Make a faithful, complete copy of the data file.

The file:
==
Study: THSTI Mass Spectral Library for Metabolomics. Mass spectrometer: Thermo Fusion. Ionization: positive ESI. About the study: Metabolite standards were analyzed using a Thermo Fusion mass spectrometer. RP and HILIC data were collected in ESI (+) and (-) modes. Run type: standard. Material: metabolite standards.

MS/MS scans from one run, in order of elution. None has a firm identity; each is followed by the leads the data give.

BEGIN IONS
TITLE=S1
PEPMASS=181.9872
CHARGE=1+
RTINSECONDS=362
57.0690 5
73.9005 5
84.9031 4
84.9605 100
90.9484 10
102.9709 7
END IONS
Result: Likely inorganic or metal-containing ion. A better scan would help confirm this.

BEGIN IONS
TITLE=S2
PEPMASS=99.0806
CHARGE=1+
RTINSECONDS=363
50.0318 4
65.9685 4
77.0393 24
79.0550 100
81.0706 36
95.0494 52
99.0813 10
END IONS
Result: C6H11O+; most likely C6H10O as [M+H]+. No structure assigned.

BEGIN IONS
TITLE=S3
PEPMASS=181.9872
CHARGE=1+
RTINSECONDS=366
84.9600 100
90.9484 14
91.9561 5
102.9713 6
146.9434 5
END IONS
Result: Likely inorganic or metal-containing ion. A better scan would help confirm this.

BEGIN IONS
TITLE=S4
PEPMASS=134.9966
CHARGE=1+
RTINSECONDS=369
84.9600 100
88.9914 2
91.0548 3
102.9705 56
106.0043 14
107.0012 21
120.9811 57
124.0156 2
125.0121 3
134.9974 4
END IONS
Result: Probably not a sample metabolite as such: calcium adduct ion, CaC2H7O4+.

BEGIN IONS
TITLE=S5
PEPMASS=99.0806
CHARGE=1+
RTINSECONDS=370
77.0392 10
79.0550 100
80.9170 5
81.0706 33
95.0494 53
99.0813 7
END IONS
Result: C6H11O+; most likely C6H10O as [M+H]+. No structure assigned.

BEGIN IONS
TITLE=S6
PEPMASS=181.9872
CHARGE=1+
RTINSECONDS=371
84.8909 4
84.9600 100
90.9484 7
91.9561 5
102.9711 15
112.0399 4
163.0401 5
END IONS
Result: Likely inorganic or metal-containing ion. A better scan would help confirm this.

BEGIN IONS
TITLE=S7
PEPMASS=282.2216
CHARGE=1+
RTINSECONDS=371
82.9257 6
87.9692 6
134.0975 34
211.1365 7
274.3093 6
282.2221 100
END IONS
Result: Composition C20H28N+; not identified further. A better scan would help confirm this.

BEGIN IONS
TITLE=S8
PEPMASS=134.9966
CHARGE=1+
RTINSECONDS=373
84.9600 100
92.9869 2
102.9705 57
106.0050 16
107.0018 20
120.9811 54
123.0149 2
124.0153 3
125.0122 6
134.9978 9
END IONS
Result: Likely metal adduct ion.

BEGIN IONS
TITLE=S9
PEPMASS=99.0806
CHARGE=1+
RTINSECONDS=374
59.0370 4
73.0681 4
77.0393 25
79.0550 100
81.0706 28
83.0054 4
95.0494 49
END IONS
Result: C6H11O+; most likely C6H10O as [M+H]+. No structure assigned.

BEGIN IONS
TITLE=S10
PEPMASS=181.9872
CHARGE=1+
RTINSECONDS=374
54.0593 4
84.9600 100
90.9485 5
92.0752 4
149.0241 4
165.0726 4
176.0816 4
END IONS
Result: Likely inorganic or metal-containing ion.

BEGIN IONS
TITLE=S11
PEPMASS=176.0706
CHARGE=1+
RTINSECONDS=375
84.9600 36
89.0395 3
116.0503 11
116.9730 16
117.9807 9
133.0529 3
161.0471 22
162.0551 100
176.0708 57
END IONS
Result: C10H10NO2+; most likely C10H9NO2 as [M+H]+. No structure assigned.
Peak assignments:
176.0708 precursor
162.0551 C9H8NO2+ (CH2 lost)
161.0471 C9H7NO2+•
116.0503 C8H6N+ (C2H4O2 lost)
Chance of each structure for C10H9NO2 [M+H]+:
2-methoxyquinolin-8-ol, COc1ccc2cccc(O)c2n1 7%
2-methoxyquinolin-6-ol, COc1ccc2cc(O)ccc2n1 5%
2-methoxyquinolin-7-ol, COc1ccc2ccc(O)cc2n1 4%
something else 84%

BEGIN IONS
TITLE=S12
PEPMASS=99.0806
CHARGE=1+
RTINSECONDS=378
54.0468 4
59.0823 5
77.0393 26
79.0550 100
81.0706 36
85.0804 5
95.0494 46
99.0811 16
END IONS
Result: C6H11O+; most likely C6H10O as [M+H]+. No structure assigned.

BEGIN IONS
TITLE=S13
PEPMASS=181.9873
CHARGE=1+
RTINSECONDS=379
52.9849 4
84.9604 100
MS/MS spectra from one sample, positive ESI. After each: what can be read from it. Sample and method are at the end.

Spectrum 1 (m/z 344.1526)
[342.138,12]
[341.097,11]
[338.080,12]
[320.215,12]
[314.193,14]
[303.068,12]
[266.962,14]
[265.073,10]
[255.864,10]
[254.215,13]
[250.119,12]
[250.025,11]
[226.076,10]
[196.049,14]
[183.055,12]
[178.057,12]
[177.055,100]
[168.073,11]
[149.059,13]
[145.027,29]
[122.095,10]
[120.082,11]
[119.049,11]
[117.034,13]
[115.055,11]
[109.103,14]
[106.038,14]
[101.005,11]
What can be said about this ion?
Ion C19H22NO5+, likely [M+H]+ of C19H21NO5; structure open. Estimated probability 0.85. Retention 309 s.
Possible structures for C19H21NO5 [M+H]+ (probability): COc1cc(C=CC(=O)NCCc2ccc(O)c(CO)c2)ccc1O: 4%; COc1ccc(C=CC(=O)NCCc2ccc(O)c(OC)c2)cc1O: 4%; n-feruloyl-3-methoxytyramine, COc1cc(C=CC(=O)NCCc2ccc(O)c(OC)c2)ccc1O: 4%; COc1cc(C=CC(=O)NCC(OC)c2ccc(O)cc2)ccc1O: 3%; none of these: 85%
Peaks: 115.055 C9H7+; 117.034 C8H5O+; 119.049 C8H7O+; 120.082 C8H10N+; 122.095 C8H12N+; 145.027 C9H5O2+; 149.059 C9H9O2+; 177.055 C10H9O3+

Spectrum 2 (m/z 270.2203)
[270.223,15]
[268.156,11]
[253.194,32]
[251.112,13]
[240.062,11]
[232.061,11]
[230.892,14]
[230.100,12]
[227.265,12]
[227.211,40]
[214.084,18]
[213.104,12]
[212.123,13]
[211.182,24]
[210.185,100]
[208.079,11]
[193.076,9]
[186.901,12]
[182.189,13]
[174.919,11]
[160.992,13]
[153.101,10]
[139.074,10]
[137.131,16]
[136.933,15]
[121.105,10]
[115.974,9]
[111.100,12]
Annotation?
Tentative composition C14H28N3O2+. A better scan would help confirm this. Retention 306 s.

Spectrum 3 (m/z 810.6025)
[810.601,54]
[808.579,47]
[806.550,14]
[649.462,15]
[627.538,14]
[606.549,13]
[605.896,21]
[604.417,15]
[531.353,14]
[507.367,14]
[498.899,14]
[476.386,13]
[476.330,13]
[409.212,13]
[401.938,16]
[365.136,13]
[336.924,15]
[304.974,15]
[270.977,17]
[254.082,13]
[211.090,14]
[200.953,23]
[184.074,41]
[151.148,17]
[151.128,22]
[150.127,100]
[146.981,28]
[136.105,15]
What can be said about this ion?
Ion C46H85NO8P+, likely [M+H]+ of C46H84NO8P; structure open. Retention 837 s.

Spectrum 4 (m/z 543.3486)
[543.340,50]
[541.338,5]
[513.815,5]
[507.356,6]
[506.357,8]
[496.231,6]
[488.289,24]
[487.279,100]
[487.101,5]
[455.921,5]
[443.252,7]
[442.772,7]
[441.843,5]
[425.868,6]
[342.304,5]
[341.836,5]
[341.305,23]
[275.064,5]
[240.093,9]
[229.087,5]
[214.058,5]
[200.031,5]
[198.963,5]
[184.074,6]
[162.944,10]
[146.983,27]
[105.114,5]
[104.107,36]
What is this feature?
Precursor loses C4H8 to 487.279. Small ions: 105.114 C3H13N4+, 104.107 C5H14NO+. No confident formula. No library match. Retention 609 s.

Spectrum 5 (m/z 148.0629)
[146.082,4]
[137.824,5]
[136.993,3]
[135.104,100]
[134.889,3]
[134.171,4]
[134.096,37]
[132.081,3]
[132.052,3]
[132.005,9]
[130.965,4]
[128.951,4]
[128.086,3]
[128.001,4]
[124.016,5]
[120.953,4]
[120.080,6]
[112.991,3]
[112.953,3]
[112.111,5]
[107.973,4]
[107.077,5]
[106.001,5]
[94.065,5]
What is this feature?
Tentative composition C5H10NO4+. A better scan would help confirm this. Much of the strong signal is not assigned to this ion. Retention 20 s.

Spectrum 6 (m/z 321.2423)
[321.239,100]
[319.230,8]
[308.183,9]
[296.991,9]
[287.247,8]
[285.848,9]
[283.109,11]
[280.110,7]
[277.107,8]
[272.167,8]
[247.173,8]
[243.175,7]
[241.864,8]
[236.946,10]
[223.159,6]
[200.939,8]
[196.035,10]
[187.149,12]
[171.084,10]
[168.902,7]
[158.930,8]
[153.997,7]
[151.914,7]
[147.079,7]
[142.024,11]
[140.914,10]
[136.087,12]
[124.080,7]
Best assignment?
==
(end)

Study: THSTI Mass Spectral Library for Metabolomics. Mass spectrometer: Thermo Fusion. Ionization: positive ESI. About the study: Metabolite standards were analyzed using a Thermo Fusion mass spectrometer. RP and HILIC data were collected in ESI (+) and (-) modes. Run type: standard. Material: metabolite standards.

MS/MS scans from one run, in order of elution. None has a firm identity; each is followed by the leads the data give.

BEGIN IONS
TITLE=S1
PEPMASS=181.9872
CHARGE=1+
RTINSECONDS=362
57.0690 5
73.9005 5
84.9031 4
84.9605 100
90.9484 10
102.9709 7
END IONS
Result: Likely inorganic or metal-containing ion. A better scan would help confirm this.

BEGIN IONS
TITLE=S2
PEPMASS=99.0806
CHARGE=1+
RTINSECONDS=363
50.0318 4
65.9685 4
77.0393 24
79.0550 100
81.0706 36
95.0494 52
99.0813 10
END IONS
Result: C6H11O+; most likely C6H10O as [M+H]+. No structure assigned.

BEGIN IONS
TITLE=S3
PEPMASS=181.9872
CHARGE=1+
RTINSECONDS=366
84.9600 100
90.9484 14
91.9561 5
102.9713 6
146.9434 5
END IONS
Result: Likely inorganic or metal-containing ion. A better scan would help confirm this.

BEGIN IONS
TITLE=S4
PEPMASS=134.9966
CHARGE=1+
RTINSECONDS=369
84.9600 100
88.9914 2
91.0548 3
102.9705 56
106.0043 14
107.0012 21
120.9811 57
124.0156 2
125.0121 3
134.9974 4
END IONS
Result: Probably not a sample metabolite as such: calcium adduct ion, CaC2H7O4+.

BEGIN IONS
TITLE=S5
PEPMASS=99.0806
CHARGE=1+
RTINSECONDS=370
77.0392 10
79.0550 100
80.9170 5
81.0706 33
95.0494 53
99.0813 7
END IONS
Result: C6H11O+; most likely C6H10O as [M+H]+. No structure assigned.

BEGIN IONS
TITLE=S6
PEPMASS=181.9872
CHARGE=1+
RTINSECONDS=371
84.8909 4
84.9600 100
90.9484 7
91.9561 5
102.9711 15
112.0399 4
163.0401 5
END IONS
Result: Likely inorganic or metal-containing ion. A better scan would help confirm this.

BEGIN IONS
TITLE=S7
PEPMASS=282.2216
CHARGE=1+
RTINSECONDS=371
82.9257 6
87.9692 6
134.0975 34
211.1365 7
274.3093 6
282.2221 100
END IONS
Result: Composition C20H28N+; not identified further. A better scan would help confirm this.

BEGIN IONS
TITLE=S8
PEPMASS=134.9966
CHARGE=1+
RTINSECONDS=373
84.9600 100
92.9869 2
102.9705 57
106.0050 16
107.0018 20
120.9811 54
123.0149 2
124.0153 3
125.0122 6
134.9978 9
END IONS
Result: Likely metal adduct ion.

BEGIN IONS
TITLE=S9
PEPMASS=99.0806
CHARGE=1+
RTINSECONDS=374
59.0370 4
73.0681 4
77.0393 25
79.0550 100
81.0706 28
83.0054 4
95.0494 49
END IONS
Result: C6H11O+; most likely C6H10O as [M+H]+. No structure assigned.

BEGIN IONS
TITLE=S10
PEPMASS=181.9872
CHARGE=1+
RTINSECONDS=374
54.0593 4
84.9600 100
90.9485 5
92.0752 4
149.0241 4
165.0726 4
176.0816 4
END IONS
Result: Likely inorganic or metal-containing ion.

BEGIN IONS
TITLE=S11
PEPMASS=176.0706
CHARGE=1+
RTINSECONDS=375
84.9600 36
89.0395 3
116.0503 11
116.9730 16
117.9807 9
133.0529 3
161.0471 22
162.0551 100
176.0708 57
END IONS
Result: C10H10NO2+; most likely C10H9NO2 as [M+H]+. No structure assigned.
Peak assignments:
176.0708 precursor
162.0551 C9H8NO2+ (CH2 lost)
161.0471 C9H7NO2+•
116.0503 C8H6N+ (C2H4O2 lost)
Chance of each structure for C10H9NO2 [M+H]+:
2-methoxyquinolin-8-ol, COc1ccc2cccc(O)c2n1 7%
2-methoxyquinolin-6-ol, COc1ccc2cc(O)ccc2n1 5%
2-methoxyquinolin-7-ol, COc1ccc2ccc(O)cc2n1 4%
something else 84%

BEGIN IONS
TITLE=S12
PEPMASS=99.0806
CHARGE=1+
RTINSECONDS=378
54.0468 4
59.0823 5
77.0393 26
79.0550 100
81.0706 36
85.0804 5
95.0494 46
99.0811 16
END IONS
Result: C6H11O+; most likely C6H10O as [M+H]+. No structure assigned.

BEGIN IONS
TITLE=S13
PEPMASS=181.9873
CHARGE=1+
RTINSECONDS=379
52.9849 4
84.9604 100
MS/MS spectra from one sample, positive ESI. After each: what can be read from it. Sample and method are at the end.

Spectrum 1 (m/z 344.1526)
[342.138,12]
[341.097,11]
[338.080,12]
[320.215,12]
[314.193,14]
[303.068,12]
[266.962,14]
[265.073,10]
[255.864,10]
[254.215,13]
[250.119,12]
[250.025,11]
[226.076,10]
[196.049,14]
[183.055,12]
[178.057,12]
[177.055,100]
[168.073,11]
[149.059,13]
[145.027,29]
[122.095,10]
[120.082,11]
[119.049,11]
[117.034,13]
[115.055,11]
[109.103,14]
[106.038,14]
[101.005,11]
What can be said about this ion?
Ion C19H22NO5+, likely [M+H]+ of C19H21NO5; structure open. Estimated probability 0.85. Retention 309 s.
Possible structures for C19H21NO5 [M+H]+ (probability): COc1cc(C=CC(=O)NCCc2ccc(O)c(CO)c2)ccc1O: 4%; COc1ccc(C=CC(=O)NCCc2ccc(O)c(OC)c2)cc1O: 4%; n-feruloyl-3-methoxytyramine, COc1cc(C=CC(=O)NCCc2ccc(O)c(OC)c2)ccc1O: 4%; COc1cc(C=CC(=O)NCC(OC)c2ccc(O)cc2)ccc1O: 3%; none of these: 85%
Peaks: 115.055 C9H7+; 117.034 C8H5O+; 119.049 C8H7O+; 120.082 C8H10N+; 122.095 C8H12N+; 145.027 C9H5O2+; 149.059 C9H9O2+; 177.055 C10H9O3+

Spectrum 2 (m/z 270.2203)
[270.223,15]
[268.156,11]
[253.194,32]
[251.112,13]
[240.062,11]
[232.061,11]
[230.892,14]
[230.100,12]
[227.265,12]
[227.211,40]
[214.084,18]
[213.104,12]
[212.123,13]
[211.182,24]
[210.185,100]
[208.079,11]
[193.076,9]
[186.901,12]
[182.189,13]
[174.919,11]
[160.992,13]
[153.101,10]
[139.074,10]
[137.131,16]
[136.933,15]
[121.105,10]
[115.974,9]
[111.100,12]
Annotation?
Tentative composition C14H28N3O2+. A better scan would help confirm this. Retention 306 s.

Spectrum 3 (m/z 810.6025)
[810.601,54]
[808.579,47]
[806.550,14]
[649.462,15]
[627.538,14]
[606.549,13]
[605.896,21]
[604.417,15]
[531.353,14]
[507.367,14]
[498.899,14]
[476.386,13]
[476.330,13]
[409.212,13]
[401.938,16]
[365.136,13]
[336.924,15]
[304.974,15]
[270.977,17]
[254.082,13]
[211.090,14]
[200.953,23]
[184.074,41]
[151.148,17]
[151.128,22]
[150.127,100]
[146.981,28]
[136.105,15]
What can be said about this ion?
Ion C46H85NO8P+, likely [M+H]+ of C46H84NO8P; structure open. Retention 837 s.

Spectrum 4 (m/z 543.3486)
[543.340,50]
[541.338,5]
[513.815,5]
[507.356,6]
[506.357,8]
[496.231,6]
[488.289,24]
[487.279,100]
[487.101,5]
[455.921,5]
[443.252,7]
[442.772,7]
[441.843,5]
[425.868,6]
[342.304,5]
[341.836,5]
[341.305,23]
[275.064,5]
[240.093,9]
[229.087,5]
[214.058,5]
[200.031,5]
[198.963,5]
[184.074,6]
[162.944,10]
[146.983,27]
[105.114,5]
[104.107,36]
What is this feature?
Precursor loses C4H8 to 487.279. Small ions: 105.114 C3H13N4+, 104.107 C5H14NO+. No confident formula. No library match. Retention 609 s.

Spectrum 5 (m/z 148.0629)
[146.082,4]
[137.824,5]
[136.993,3]
[135.104,100]
[134.889,3]
[134.171,4]
[134.096,37]
[132.081,3]
[132.052,3]
[132.005,9]
[130.965,4]
[128.951,4]
[128.086,3]
[128.001,4]
[124.016,5]
[120.953,4]
[120.080,6]
[112.991,3]
[112.953,3]
[112.111,5]
[107.973,4]
[107.077,5]
[106.001,5]
[94.065,5]
What is this feature?
Tentative composition C5H10NO4+. A better scan would help confirm this. Much of the strong signal is not assigned to this ion. Retention 20 s.

Spectrum 6 (m/z 321.2423)
[321.239,100]
[319.230,8]
[308.183,9]
[296.991,9]
[287.247,8]
[285.848,9]
[283.109,11]
[280.110,7]
[277.107,8]
[272.167,8]
[247.173,8]
[243.175,7]
[241.864,8]
[236.946,10]
[223.159,6]
[200.939,8]
[196.035,10]
[187.149,12]
[171.084,10]
[168.902,7]
[158.930,8]
[153.997,7]
[151.914,7]
[147.079,7]
[142.024,11]
[140.914,10]
[136.087,12]
[124.080,7]
Best assignment?